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Spotlight: National Family Mediation

Table of Contents

What is family mediation?

Family mediation is an approach to settling family disputes and reaching an agreement on issues such as property, finance and  parenting, after you’ve decided to separate.
Communication after separation can be tough and family mediators are skilled at helping you navigate through the practical and technical things you have to consider, even when feelings are running high and cooperation is the last thing you expect from your ex.  
Mediation  is voluntary. You both have to agree to attend. It is not about trying to keep couples together, but helping them move on to the next stages of their lives.  It is far easier to do this if you have had a good separation.

What does it involve?

The process typically involves the couple attending a series of face to face meetings in the presence of a professional, trained mediator, who facilitates the discussion. National Family Mediation’s experienced professionals can help you settle your legal, financial, emotional and practical issues arising from your divorce or separation.

Why family mediation? 

• It is much quicker, less stressful and usually cheaper than heading straight to court 
• It enables you to shape long-term solutions that are in your family’s best interests 
• It allows families to keep control of their own destinies, shaping settlements over parenting, money and property, instead of handing it over to courts
Children can also be involved, if appropriate, in helping shape the way their lives pan out after their parents have separated.
It’s worth noting that family mediation does not totally eliminate the need for solicitors. In fact mediation can work best where each party has the back-up of a solicitor to provide advice between mediation sessions. When agreement is reached a solicitor will be able to put it into a binding legal document called a Consent Order. The Consent Order will then need to be ratified by a family court.

The process?

Mediation is flexible and confidential. It gives you and your ex a way to settle your conflict  in a way that helps you to work together as parents after your divorce. That’s why it can be the best way forward after a divorce or separation especially where children are involved.
The first step is to attend a  Mediation Information and Assessment Meeting. This gives you an opportunity to find out what mediation is about, find out if it is suitable for you and your circumstances and look at the issues you have to consider to achieve divorce or separation before taking part in full mediation .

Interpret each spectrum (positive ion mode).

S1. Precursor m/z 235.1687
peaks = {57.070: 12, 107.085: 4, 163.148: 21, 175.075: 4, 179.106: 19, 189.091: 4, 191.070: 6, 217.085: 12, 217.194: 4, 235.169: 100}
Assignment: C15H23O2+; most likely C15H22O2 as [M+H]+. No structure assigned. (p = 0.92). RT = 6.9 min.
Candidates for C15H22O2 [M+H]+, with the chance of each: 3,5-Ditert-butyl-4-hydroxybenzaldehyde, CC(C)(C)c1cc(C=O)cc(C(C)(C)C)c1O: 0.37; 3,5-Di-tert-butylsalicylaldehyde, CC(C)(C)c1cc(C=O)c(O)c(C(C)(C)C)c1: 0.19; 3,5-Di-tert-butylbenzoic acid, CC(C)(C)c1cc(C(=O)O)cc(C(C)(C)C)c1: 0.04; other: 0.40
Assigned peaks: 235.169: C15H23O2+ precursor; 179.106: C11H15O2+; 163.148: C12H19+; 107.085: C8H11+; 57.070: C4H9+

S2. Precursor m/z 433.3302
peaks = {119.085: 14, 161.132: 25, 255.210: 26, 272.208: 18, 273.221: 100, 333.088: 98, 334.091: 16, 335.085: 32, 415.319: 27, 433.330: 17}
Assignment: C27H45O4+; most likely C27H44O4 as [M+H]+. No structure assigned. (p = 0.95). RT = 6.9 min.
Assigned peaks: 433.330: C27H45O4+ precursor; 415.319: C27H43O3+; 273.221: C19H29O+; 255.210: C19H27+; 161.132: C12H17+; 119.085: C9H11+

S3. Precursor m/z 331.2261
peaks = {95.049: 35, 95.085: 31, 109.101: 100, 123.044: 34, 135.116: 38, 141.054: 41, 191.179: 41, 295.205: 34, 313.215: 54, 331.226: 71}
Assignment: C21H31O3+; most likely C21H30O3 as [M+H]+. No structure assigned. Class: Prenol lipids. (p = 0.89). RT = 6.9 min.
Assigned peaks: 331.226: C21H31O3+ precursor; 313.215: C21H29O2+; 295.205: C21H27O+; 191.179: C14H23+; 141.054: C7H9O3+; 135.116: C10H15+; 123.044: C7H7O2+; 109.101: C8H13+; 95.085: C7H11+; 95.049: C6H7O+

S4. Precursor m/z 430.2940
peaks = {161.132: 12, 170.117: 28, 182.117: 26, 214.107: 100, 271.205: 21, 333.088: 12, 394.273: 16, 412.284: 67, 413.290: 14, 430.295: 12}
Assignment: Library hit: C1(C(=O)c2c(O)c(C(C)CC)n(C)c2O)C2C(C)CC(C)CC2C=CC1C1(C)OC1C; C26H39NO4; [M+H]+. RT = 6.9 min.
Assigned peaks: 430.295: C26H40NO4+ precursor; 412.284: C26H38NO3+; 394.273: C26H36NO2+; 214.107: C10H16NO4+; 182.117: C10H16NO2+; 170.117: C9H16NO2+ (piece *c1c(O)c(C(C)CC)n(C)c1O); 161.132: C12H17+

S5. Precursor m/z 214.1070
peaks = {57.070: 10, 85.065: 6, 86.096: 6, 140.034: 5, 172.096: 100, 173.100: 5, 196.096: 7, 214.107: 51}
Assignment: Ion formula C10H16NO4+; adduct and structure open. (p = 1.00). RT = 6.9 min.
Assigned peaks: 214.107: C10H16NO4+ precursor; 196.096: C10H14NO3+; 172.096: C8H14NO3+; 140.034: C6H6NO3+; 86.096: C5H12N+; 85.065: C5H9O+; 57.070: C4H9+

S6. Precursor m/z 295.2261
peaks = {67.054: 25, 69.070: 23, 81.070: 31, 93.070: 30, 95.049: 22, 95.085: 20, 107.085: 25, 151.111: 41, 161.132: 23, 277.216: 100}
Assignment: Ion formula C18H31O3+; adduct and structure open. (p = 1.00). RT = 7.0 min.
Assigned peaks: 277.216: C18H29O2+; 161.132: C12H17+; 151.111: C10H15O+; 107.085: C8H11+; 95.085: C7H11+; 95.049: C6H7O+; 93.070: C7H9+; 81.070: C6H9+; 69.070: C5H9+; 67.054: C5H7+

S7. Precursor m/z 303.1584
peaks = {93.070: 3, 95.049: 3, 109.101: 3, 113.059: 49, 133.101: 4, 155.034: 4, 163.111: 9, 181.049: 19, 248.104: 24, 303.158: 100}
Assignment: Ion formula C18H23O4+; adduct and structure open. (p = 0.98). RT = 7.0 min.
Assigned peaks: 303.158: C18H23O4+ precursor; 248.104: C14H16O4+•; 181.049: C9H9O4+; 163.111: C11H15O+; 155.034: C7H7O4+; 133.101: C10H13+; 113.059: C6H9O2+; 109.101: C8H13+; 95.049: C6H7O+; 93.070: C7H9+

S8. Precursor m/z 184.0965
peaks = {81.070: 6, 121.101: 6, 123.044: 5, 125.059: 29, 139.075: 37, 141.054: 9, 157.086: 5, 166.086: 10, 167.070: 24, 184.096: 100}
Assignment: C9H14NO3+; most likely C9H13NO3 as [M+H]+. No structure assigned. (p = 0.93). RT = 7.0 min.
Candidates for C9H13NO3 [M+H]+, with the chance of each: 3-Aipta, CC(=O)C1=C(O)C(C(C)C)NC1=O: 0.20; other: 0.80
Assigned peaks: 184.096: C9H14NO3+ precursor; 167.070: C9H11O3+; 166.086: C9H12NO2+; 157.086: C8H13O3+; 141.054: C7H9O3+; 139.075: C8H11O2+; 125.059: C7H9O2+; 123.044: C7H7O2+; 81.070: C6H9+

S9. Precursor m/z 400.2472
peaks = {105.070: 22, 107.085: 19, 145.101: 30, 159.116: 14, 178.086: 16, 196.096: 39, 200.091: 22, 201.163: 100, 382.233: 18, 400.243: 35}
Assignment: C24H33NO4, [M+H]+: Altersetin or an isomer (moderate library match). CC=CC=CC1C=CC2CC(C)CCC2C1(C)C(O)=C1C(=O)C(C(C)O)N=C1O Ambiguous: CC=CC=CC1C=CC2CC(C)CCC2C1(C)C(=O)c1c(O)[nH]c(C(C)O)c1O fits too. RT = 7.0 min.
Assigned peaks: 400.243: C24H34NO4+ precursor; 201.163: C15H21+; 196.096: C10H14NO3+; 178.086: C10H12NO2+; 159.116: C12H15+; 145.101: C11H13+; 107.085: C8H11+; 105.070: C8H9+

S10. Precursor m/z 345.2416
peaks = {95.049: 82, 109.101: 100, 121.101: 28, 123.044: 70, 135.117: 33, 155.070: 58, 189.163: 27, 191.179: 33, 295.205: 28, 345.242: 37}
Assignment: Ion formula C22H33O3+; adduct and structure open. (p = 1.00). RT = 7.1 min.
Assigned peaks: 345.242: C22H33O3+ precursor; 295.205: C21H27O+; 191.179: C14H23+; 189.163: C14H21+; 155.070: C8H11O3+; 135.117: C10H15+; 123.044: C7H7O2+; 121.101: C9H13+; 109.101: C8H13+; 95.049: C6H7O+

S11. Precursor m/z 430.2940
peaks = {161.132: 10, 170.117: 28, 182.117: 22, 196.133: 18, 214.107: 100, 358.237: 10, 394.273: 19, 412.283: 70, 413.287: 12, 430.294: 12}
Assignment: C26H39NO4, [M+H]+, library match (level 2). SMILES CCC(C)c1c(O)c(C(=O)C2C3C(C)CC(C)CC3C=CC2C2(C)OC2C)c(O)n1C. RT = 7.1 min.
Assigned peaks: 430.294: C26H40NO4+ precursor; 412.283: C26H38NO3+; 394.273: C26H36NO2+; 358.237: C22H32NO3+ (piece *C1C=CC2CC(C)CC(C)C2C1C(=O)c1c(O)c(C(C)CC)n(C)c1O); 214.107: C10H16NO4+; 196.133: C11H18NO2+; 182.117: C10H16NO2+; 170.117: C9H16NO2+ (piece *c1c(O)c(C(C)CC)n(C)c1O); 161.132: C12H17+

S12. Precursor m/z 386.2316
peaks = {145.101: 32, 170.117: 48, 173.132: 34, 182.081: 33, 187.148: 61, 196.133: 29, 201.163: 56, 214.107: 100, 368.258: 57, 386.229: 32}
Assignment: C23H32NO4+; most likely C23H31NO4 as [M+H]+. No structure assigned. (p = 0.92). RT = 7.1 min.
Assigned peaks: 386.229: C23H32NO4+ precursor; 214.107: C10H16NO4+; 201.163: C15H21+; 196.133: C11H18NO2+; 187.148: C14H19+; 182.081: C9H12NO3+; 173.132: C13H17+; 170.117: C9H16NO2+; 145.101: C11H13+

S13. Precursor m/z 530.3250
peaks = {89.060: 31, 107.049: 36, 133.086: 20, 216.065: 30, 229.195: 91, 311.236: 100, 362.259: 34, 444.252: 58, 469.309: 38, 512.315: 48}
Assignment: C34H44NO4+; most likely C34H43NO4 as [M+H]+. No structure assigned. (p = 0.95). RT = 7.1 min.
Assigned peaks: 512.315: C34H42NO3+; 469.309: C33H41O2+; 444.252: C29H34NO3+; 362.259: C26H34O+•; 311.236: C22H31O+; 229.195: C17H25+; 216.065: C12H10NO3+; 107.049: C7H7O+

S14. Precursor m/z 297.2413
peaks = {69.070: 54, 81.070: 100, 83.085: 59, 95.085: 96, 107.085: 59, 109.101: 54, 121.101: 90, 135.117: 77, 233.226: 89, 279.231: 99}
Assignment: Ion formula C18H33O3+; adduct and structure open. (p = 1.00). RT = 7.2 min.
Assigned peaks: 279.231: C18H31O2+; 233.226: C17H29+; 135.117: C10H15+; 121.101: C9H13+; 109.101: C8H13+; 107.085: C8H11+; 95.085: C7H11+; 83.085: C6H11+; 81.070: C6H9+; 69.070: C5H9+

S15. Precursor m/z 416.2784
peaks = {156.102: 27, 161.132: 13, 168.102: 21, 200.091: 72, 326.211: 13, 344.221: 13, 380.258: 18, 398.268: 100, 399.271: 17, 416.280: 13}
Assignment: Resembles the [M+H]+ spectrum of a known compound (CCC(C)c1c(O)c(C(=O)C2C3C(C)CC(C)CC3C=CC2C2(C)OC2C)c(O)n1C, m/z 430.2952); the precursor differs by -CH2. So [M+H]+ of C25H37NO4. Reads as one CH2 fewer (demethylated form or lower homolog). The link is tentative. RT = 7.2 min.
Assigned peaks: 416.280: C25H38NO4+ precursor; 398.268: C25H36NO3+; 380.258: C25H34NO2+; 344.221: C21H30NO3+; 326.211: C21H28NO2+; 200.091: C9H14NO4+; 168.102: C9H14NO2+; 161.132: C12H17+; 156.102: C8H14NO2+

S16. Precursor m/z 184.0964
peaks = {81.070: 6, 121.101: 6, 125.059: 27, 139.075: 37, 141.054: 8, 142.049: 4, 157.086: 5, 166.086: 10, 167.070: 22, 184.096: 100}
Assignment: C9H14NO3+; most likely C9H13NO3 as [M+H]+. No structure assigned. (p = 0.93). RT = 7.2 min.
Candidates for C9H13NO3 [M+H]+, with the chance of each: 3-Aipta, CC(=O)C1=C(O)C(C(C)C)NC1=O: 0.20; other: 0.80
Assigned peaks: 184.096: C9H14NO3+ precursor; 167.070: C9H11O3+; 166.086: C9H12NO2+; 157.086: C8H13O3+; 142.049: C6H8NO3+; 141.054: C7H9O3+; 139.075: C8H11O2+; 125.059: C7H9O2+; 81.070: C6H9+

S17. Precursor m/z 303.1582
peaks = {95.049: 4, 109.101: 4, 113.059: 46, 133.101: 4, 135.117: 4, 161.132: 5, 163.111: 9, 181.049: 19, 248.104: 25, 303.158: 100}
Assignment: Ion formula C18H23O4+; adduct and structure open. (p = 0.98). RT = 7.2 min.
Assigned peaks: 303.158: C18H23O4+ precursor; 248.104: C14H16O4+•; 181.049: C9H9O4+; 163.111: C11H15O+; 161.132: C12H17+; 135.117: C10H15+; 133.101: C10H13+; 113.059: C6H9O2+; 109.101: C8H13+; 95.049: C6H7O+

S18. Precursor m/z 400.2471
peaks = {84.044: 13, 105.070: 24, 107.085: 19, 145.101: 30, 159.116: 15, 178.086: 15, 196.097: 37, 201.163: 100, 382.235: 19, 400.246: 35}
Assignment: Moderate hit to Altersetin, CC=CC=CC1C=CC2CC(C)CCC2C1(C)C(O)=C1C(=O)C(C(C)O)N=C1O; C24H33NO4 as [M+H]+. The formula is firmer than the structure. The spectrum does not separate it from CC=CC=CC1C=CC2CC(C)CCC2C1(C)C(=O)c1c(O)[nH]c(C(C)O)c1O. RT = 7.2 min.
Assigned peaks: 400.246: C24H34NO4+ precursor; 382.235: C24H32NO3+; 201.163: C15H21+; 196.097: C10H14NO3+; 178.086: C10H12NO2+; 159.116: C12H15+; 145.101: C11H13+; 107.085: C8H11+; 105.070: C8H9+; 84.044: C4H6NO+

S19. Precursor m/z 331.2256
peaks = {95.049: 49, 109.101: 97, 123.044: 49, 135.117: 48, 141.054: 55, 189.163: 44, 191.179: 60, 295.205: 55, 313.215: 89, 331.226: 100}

If you and the mediator decide to continue with mediation, then a further session will be organised. The mediator is neutral during the process. The mediator’s job is to make you aware of the things you each need to do to achieve a legal separation and help you to gather the information, facilitate the discussions, help you develop options and solutions.
Mediators cannot give advice or act as a  lawyer for either party. Mediation is both confidential and “privileged” this means you are free to  exchange  information and ideas without the constraints of fearing these ideas may be used against you at a later date.. Because both people are working with the same base of information, it  takes far less time to negotiate a resolution that makes sense to you both of them.

How many mediation sessions will I need?

There is no hard-and-fast rule about how many mediation sessions are needed before a settlement is reached, because each case is very different. Typically, however, couples will find they attend between three and five sessions before the process concludes.
The length of the process is also shaped by the nature of the issues being mediated. For example, an ‘All Issues Mediation’ case – one involving sorting out property, finance and parenting arrangements – will tend to be more complex than one in which only the finances or children need to be mediated.

What if there are still disagreements?

Mediation can stall or breakdown where there is a material disagreement over the facts, for example where one person believes his or her ex has not made a full and frank disclosure about their assets. For this reason couples undergoing mediation are required to complete the full disclosure process using the relevant paperwork. The financial disclosure made in mediation is not covered by “privilege” and can be used at a later date in court if needed.  

However, your mediator is there to help. if you believe that there is undisclosed information or you think they are taking our ex’s side, let them know.

Divorce Club cannot stress enough the value of mediation so we hope that you seek help from this wonderful organisation.

Please read some examples of the work they have done here.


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